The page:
Successful treatment of edentulous patients is based on long term reestablishment of function and on the preservation of the alveolar bone. Providing harmony between the occlusal surfaces of the artificial teeth and the condylar paths plays a significant role in both function and preservation.1 In clinical practice, the methods most often used to determine the inclination of the condylar path are based on the Christensen’s phenomenon which consists in employing intraoral wax records and then calculating the angle on the articulator.Various authors have advocated different techniques of setting condylar inclination values using different inter-occlusal records to program the articulator. Since the images on the panoramic radiograph provide sagittal representations of the skeletal structures, the outline of the articular eminence can be used as an aid in setting the condylar guidance inclination of a semi-adjustable articulator.2
Hence, this study was proposed to determine the correlation between the anatomic shape of the articular eminence and the corresponding panoramic radiographic images in dentulous and edentulous human subjects.
MATERIALS AND METHODS
This cross-sectional descriptive in-vivo study was conducted including 20 dentulous and 20 edentulous subjects having specific criteria. The ethical clearance was obtained from the Ethical committee of the institution before starting the study. 20 dentulous subjects with nearly ideal occlusion aged between 18-30 yrs and 20 completely edentulous subjects aged between 45-75 yrs were selected for the study.
Making of interocclusal records for edentulous subjects
Primary impressions of maxillary and mandibular arches were made using impression compound (DPI Pinnacle, INDIA) which were poured with dental plaster to obtain the primary casts.Border moulding was done and final impressions were made using zinc oxide eugenol impression paste (DPI Impression Paste, INDIA).Then tentative jaw relation and face-bow transfer (Spring-bow; Teledyne, U.S.A) was done and maxillary casts were mounted on a semi-adjustable articulator (HANAU articulator model Wide-Vue, U.S.A). Mandibular casts were mounted with centric relation record made using bite registration paste (Regisil Rigid, Super Fast Set, Dentsply, U.S.A). Extra oral gothic arch tracers ((Hanau Hight Tracers CAT no.28-0 Teledyne, U.S.A) were attached to the occlusal rims and the subject was then asked to perform the eccentric movements i.e. right lateral, left lateral and protrusive movements (Figure 1) to obtain the arrow point tracing over the smoked extra oral plate.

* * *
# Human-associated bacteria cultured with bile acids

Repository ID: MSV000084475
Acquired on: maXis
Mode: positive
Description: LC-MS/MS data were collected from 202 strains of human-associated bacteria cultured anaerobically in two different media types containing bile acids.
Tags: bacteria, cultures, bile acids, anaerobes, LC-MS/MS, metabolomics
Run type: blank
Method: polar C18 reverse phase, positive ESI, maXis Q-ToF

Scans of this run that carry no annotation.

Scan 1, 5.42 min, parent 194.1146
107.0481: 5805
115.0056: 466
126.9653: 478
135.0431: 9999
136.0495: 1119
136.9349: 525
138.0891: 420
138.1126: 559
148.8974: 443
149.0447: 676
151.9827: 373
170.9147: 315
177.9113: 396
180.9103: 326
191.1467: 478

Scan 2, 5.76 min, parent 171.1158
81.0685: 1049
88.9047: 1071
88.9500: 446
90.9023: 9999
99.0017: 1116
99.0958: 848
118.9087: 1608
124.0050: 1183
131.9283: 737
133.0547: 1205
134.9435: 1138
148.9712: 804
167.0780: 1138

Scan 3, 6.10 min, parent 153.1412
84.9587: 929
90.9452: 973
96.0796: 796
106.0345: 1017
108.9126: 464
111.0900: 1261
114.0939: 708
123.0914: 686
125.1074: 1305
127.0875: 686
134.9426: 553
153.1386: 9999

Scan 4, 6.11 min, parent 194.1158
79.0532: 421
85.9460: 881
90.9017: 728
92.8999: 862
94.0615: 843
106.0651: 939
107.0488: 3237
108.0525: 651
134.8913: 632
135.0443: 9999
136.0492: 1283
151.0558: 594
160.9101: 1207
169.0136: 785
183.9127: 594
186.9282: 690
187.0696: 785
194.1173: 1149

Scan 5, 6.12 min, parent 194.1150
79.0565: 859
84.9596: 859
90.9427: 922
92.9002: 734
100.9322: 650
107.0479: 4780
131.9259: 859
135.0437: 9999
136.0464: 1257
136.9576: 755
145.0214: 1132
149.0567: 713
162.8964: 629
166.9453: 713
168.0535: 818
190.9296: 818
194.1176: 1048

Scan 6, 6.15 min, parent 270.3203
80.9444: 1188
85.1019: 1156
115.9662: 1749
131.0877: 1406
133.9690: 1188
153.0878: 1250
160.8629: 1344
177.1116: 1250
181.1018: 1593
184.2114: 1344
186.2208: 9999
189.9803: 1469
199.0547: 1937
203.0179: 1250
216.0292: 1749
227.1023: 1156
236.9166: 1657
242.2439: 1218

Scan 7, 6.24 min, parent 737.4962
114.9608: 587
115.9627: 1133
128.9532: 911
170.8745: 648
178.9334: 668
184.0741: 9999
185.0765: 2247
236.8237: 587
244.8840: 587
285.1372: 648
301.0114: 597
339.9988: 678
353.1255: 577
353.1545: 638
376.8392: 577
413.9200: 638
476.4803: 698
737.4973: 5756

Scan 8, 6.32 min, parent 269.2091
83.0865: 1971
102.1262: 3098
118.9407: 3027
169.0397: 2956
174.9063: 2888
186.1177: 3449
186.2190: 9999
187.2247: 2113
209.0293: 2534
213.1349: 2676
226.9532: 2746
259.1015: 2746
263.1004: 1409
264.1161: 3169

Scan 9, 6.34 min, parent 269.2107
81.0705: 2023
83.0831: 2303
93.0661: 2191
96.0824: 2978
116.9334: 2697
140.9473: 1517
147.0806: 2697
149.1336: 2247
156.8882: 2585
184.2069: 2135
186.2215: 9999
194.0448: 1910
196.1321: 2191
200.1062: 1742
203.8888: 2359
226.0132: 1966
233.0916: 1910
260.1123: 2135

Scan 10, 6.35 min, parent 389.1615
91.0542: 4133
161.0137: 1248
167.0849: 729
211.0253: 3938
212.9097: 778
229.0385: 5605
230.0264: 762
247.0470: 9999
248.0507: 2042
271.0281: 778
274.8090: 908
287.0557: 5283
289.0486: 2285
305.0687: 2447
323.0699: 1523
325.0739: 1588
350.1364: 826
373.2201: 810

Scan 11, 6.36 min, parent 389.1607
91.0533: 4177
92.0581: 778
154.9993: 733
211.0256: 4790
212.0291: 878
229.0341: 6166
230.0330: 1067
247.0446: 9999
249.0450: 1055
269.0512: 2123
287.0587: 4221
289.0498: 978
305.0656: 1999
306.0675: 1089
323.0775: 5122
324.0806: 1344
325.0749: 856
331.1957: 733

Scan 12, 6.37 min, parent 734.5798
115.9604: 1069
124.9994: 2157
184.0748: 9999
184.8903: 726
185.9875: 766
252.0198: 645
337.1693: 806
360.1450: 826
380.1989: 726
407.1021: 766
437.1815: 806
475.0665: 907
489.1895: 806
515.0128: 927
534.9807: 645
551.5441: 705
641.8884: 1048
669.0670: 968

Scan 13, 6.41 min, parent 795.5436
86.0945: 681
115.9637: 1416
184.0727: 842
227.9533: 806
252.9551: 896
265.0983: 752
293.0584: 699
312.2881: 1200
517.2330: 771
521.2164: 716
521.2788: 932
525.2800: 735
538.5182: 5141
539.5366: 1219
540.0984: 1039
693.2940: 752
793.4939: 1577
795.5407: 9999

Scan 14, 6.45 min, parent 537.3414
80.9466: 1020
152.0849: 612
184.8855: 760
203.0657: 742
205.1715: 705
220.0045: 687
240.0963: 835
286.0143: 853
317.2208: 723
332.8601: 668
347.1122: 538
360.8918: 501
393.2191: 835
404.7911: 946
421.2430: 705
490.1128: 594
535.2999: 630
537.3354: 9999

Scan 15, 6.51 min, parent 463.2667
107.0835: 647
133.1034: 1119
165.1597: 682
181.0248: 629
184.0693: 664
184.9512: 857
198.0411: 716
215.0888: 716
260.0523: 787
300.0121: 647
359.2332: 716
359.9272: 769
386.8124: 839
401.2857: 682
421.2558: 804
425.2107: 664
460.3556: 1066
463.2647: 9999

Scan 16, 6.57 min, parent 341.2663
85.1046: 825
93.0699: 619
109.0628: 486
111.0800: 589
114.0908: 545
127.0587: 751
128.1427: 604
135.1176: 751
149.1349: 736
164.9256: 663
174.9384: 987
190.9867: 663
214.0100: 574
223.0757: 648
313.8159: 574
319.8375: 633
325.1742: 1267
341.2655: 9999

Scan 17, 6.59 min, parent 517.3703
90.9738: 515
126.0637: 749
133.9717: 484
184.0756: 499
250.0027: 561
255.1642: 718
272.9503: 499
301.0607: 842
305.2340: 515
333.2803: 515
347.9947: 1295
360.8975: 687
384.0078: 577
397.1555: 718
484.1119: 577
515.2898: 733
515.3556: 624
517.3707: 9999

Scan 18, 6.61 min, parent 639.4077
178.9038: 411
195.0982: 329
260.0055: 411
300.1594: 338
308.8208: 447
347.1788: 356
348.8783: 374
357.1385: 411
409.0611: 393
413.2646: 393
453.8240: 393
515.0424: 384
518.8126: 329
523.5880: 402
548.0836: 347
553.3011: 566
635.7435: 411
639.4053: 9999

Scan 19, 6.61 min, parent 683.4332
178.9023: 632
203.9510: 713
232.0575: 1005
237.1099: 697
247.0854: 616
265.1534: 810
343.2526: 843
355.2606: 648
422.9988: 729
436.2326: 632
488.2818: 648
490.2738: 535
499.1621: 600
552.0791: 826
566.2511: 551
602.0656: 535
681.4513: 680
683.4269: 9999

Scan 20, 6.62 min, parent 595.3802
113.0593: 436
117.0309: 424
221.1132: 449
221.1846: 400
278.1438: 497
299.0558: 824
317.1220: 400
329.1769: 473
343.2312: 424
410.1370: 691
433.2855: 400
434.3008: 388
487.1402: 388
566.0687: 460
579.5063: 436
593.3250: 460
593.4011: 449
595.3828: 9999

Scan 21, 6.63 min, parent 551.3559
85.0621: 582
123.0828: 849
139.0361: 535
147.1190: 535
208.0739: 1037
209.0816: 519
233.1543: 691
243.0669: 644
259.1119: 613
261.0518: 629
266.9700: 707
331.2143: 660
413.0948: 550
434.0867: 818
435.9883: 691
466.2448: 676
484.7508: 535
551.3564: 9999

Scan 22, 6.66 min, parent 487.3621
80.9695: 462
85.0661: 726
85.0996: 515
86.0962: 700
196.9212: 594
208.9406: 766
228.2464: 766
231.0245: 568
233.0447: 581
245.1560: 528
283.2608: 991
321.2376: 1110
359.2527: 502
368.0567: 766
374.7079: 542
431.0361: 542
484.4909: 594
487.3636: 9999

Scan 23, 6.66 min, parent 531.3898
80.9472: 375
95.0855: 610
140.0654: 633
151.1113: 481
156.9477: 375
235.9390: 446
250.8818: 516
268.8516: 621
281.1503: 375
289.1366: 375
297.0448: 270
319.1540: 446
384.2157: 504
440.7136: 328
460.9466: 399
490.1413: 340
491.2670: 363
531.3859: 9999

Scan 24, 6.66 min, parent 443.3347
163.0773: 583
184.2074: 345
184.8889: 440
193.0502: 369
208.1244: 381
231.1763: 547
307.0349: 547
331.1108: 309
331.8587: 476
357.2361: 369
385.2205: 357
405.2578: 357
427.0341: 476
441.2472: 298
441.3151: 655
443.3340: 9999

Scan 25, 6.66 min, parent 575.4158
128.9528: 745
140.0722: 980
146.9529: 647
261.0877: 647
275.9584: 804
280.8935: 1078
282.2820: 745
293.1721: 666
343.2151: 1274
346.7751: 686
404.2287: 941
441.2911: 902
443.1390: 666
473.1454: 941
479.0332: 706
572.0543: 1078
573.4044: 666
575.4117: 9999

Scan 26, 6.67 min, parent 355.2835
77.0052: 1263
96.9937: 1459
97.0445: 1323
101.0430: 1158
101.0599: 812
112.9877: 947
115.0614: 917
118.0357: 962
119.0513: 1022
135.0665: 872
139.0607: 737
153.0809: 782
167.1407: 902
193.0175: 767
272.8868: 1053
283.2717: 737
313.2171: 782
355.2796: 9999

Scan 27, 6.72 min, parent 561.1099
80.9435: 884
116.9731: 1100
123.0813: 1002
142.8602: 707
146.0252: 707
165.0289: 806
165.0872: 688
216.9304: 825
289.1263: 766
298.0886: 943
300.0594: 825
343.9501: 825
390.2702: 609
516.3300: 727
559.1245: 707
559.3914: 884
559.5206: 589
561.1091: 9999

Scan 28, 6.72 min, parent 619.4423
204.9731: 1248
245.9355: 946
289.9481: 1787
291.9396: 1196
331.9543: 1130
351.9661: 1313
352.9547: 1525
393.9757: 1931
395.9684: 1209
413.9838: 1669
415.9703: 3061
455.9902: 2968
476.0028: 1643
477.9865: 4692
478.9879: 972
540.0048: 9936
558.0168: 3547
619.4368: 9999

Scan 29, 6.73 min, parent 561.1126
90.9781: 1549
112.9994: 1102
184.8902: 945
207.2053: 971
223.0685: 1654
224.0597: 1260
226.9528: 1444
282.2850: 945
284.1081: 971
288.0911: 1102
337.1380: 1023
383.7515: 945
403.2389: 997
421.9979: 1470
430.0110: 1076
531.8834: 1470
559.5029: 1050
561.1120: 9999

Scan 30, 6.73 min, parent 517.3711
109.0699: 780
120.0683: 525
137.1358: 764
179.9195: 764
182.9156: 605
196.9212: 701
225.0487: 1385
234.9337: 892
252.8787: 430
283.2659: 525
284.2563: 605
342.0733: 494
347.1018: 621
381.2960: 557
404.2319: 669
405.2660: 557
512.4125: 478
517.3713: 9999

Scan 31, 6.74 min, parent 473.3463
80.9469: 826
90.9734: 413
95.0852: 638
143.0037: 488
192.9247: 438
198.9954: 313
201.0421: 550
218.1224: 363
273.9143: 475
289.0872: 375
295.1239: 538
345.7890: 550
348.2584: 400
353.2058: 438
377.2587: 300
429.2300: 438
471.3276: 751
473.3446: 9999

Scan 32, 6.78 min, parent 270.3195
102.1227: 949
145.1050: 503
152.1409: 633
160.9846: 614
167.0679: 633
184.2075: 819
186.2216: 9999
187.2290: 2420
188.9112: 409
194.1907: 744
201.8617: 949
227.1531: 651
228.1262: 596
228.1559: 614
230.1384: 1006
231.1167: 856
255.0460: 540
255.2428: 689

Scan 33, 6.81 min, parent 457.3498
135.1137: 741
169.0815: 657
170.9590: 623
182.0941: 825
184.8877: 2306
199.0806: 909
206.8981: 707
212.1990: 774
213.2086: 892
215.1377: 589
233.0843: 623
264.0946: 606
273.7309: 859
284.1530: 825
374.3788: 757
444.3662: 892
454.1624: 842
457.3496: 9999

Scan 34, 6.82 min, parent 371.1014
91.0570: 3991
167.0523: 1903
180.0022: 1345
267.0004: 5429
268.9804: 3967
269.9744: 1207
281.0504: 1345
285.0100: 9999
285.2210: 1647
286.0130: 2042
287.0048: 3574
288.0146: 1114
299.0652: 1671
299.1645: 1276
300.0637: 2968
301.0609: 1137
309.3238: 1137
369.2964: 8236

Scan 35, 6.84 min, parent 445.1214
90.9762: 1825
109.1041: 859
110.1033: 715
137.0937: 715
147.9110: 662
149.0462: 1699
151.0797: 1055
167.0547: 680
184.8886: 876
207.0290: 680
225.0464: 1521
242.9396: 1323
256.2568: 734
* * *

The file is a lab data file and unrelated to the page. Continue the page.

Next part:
Figure 1: Showing the Extra-oral tracer assembly in subject’s mouth
The protrusive inter-occlusal record was made by asking the subject to protrude the mandible forward by 6mm (Figures 2). The records were transferred to the articulator and condylar guidance values were obtained when the rims were fully seated.
Figure 2: Showing the arrow point tracing given by the subject
Making of interocclusal records for dentulous subjects
For dentulous subjects an anterior programming device or jig 2.5 cm in length bent into a ‘J’ shape was made to establish a definite vertical stop and allows muscle function to be reprogrammed to eliminate the adaptive arc of closure. To make the record, the inter-occlusal recording material was injected into the subject’s mouth and was asked to close gently into the indentations of the jig 4-6 mm forward in a straight line (Figure 3).The protrusive records were transferred to the articulator and the correct value of condylar inclination was noted when the records were seated correctly on the casts. (Figures 4).